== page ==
Several agencies exist that allow you to search criminal records free of charge. Some give a limited amount of information, while others report all information that is public record. You can search your own record or anyone else's if you have the proper identifying information required by the reporting agency. Most states offer information regarding the locations of sex offenders with limited information available on the specific offense.
Obtaining Criminal Records
Go to the VineLink website and click on the state you wish to search. Type the name of the person whose records you want to view and the approximate age of the person for whom you are searching. You can view the offense and conviction information free of charge, as well as where the offender is being held, or where and when he was released. You can also register with the site to be notified when there is a change in status regarding a particular case. The Victim Information and Notification Everyday, or VineLink, is a national agency that allows the public to obtain timely and reliable information about criminal cases as well as the custody status of offenders.
Contact a law enforcement agency to request a free copy of your own criminal record through the National Crime Information Center, or NCIC. Be prepared to give your fingerprints and other proof of identity. Your records through NCIC cannot be obtained by anyone other than a law enforcement agency. You may review the information and get a copy when you present appropriate identification.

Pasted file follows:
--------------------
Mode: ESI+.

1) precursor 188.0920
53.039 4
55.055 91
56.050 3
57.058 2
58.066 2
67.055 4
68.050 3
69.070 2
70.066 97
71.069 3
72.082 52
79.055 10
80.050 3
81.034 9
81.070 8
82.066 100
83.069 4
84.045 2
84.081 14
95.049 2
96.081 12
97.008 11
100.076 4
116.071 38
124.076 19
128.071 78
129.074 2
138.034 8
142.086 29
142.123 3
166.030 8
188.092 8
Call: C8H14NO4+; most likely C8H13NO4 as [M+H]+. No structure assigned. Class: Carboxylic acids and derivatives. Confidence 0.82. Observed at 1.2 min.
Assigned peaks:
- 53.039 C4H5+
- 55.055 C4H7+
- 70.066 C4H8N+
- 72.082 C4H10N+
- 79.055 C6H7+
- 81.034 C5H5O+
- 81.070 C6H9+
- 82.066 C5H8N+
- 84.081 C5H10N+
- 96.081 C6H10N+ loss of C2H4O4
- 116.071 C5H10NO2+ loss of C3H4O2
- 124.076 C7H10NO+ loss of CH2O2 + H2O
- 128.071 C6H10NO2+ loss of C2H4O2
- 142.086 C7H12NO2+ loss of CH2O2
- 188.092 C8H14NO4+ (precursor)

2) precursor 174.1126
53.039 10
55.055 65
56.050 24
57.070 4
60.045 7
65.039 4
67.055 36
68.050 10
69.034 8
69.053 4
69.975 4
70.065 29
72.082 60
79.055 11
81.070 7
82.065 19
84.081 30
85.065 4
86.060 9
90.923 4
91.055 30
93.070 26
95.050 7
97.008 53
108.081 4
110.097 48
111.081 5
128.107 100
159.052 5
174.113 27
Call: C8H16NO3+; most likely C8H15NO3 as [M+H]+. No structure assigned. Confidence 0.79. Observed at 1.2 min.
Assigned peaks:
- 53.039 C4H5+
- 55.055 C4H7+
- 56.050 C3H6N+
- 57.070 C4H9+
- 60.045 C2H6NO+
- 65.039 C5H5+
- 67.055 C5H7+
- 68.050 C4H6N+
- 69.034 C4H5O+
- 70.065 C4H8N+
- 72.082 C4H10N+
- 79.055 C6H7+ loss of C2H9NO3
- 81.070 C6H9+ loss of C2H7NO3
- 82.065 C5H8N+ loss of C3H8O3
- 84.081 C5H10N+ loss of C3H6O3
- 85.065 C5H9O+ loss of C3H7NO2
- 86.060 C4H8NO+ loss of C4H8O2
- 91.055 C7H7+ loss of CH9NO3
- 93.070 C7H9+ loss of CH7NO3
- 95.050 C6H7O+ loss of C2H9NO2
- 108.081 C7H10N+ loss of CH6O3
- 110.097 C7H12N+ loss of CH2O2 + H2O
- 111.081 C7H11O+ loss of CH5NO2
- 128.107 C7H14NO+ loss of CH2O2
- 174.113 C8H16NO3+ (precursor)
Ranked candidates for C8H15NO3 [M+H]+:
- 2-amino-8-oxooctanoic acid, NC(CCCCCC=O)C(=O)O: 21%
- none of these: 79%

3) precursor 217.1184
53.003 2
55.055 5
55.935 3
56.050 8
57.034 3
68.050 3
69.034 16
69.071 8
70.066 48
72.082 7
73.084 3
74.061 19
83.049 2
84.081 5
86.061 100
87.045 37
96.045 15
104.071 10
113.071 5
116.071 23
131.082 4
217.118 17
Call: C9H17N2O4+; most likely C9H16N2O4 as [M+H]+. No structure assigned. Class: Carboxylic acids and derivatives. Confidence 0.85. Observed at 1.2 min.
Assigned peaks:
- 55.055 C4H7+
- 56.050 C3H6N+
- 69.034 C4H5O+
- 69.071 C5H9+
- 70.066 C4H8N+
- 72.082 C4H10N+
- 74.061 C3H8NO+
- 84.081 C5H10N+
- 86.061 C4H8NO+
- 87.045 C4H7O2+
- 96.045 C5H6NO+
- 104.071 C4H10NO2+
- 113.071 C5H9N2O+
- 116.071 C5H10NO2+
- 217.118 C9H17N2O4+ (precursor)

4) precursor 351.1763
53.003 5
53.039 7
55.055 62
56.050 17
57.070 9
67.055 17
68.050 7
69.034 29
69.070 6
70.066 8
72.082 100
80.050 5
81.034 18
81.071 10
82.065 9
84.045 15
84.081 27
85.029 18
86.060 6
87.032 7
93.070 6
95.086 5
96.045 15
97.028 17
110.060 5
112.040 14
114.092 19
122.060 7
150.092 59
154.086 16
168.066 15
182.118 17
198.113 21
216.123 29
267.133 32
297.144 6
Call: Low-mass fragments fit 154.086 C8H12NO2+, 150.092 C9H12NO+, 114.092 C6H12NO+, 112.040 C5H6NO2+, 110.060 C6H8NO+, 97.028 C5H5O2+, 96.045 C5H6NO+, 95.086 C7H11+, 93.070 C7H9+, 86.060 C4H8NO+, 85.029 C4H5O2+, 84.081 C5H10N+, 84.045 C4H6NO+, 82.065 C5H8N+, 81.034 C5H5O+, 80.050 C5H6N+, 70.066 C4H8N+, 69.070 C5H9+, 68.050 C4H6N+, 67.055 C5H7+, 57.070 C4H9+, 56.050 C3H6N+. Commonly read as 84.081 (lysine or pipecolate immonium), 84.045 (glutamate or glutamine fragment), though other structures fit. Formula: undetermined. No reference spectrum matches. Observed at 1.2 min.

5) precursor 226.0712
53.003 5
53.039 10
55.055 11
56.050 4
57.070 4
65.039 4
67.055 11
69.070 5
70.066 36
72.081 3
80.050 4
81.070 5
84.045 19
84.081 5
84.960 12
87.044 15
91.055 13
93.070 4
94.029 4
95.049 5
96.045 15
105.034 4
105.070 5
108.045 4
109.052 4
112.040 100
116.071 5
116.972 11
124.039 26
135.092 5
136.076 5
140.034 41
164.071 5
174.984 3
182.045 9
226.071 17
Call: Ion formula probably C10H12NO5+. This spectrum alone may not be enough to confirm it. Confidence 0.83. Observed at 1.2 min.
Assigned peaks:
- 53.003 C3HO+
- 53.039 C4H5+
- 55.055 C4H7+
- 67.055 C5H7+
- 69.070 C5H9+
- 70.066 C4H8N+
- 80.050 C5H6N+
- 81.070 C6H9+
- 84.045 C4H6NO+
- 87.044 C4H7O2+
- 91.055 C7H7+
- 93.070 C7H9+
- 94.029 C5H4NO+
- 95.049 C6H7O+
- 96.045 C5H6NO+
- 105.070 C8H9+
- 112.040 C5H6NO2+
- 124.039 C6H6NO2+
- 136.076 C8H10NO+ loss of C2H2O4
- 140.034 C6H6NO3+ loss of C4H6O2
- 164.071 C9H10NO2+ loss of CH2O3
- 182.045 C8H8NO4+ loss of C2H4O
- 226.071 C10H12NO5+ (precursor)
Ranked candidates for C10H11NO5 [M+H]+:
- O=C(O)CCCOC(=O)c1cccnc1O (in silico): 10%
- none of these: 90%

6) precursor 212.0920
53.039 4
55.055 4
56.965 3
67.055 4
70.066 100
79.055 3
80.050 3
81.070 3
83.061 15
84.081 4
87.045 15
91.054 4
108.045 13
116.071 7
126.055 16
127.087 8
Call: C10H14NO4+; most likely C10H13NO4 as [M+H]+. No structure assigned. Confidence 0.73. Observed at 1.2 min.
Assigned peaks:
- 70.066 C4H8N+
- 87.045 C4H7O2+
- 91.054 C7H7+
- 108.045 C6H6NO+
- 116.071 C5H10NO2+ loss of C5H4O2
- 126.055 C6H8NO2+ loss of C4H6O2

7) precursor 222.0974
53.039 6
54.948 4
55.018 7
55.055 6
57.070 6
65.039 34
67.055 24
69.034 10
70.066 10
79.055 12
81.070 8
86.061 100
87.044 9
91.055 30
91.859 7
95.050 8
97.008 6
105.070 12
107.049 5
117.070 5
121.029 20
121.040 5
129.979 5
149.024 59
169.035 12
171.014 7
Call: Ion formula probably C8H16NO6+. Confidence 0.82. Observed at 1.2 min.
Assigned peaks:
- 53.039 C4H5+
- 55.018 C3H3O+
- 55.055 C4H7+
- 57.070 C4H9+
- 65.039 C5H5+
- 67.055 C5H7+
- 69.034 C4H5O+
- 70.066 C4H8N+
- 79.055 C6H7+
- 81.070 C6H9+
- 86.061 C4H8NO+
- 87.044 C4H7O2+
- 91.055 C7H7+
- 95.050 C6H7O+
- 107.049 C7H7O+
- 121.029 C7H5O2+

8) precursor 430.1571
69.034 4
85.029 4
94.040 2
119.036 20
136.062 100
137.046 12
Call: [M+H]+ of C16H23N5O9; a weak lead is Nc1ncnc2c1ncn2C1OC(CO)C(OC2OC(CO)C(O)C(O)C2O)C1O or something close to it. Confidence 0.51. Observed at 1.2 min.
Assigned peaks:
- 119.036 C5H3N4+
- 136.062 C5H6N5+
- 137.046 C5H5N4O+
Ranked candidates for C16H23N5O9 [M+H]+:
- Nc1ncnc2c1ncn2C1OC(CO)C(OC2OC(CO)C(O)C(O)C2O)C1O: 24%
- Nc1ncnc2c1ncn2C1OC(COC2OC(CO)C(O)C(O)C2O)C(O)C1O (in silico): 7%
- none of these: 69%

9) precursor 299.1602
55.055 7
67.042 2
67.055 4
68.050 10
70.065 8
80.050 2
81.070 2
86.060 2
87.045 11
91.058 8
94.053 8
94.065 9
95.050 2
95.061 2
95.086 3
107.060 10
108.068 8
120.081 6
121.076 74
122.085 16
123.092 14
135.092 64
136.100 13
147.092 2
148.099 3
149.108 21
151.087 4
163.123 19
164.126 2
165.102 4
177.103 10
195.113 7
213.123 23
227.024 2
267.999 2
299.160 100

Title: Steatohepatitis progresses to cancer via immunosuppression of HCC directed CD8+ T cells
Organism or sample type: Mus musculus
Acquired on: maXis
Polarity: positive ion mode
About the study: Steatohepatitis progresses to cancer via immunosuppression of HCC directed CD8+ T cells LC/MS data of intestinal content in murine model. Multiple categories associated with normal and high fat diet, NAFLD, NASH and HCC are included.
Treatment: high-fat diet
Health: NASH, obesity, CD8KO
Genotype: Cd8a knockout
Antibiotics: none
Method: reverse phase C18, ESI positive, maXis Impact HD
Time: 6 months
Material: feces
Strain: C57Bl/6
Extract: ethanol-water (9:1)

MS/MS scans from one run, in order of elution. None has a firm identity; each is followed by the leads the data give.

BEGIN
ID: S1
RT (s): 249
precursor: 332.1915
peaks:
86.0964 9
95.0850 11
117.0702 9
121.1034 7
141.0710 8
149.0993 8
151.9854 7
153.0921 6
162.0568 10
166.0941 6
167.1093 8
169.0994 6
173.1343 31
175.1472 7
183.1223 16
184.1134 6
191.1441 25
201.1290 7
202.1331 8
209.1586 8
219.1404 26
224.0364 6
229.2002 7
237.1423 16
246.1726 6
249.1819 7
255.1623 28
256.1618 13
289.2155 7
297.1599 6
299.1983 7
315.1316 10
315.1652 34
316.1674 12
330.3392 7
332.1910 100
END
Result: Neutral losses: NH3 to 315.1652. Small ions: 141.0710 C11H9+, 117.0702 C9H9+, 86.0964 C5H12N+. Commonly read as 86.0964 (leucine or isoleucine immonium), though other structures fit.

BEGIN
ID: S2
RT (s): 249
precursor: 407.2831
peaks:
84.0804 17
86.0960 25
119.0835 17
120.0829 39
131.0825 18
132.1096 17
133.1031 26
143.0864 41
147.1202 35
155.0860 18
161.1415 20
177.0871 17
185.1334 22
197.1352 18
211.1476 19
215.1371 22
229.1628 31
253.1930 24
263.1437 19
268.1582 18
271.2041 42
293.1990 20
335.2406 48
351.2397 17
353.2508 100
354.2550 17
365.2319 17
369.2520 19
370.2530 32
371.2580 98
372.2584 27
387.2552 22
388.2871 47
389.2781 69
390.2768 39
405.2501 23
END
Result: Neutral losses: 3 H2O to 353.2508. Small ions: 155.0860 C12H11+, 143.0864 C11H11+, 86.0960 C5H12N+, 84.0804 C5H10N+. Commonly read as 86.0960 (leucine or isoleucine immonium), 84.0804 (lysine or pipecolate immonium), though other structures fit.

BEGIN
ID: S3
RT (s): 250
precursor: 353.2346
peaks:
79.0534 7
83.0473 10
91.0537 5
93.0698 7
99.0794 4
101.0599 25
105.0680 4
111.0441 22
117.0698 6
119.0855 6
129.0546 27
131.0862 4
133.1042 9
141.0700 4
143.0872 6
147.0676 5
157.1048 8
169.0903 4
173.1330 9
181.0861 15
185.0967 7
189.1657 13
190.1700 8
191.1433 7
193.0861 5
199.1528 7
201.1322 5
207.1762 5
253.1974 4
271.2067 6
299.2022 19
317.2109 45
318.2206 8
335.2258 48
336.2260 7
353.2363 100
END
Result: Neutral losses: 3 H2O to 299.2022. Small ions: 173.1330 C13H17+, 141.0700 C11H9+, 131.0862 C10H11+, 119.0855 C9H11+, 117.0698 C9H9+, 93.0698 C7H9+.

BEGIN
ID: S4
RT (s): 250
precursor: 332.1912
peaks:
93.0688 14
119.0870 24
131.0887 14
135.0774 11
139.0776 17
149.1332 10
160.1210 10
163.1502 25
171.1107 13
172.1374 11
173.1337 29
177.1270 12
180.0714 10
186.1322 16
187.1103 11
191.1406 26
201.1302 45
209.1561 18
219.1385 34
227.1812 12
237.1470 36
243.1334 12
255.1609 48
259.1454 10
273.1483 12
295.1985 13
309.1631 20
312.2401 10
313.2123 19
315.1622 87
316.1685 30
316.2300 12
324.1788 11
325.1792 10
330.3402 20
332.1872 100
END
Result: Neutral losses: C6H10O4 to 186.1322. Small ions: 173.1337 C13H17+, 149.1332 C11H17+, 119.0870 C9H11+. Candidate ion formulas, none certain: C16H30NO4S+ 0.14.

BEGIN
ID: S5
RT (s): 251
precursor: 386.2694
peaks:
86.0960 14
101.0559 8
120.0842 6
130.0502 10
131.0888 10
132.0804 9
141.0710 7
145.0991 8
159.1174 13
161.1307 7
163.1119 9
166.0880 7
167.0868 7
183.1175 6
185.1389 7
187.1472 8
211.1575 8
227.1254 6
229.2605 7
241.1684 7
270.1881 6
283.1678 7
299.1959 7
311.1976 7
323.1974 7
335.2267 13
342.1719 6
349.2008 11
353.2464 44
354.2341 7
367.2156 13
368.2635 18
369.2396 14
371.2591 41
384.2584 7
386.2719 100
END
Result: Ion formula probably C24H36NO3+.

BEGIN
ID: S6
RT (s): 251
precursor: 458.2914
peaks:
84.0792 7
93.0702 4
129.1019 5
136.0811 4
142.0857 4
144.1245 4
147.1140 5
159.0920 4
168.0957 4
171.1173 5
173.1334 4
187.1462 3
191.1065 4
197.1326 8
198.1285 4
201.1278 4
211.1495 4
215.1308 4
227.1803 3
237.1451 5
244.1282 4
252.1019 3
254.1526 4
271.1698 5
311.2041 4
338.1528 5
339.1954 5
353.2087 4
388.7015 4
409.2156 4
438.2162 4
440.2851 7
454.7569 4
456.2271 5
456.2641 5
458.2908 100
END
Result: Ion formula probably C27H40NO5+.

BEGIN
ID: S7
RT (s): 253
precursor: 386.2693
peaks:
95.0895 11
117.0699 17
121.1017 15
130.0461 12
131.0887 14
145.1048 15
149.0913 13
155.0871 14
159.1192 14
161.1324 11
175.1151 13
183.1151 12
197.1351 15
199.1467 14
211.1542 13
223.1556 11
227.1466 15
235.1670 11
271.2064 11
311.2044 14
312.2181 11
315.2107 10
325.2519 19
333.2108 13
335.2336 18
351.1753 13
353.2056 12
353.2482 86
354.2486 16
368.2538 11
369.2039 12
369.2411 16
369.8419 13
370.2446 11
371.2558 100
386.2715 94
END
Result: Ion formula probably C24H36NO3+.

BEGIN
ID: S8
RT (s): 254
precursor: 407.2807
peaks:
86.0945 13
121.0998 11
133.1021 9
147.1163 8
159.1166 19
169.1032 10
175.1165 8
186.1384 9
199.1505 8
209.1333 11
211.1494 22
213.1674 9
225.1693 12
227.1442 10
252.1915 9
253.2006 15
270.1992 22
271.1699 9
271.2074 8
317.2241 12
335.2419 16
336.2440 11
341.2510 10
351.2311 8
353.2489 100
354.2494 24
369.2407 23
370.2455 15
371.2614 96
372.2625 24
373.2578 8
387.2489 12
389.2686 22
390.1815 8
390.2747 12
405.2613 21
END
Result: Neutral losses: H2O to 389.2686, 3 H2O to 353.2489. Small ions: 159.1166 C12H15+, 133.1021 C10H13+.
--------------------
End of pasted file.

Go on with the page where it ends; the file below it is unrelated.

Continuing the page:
You have the right under the Freedom of Information Act to access county, state and federal criminal and arrest information in the U.S. Courthouses in the county where the offense occurred and most law libraries are open for research if you have basic information regarding a court case. This can be time consuming. There are also online agencies that will provide you with limited information free of charge.
Read More: How to Search Criminal Arrest Records
Rhonda Donaldson began writing for a daily newspaper in 1991. She was published by the Associated Press and the National and International Wire, as well as a Texas college alumni magazine. Her work includes writing the history for one of Texas' oldest television stations. Donaldson has won several Associated Press awards and she holds a Bachelor of Arts in communications.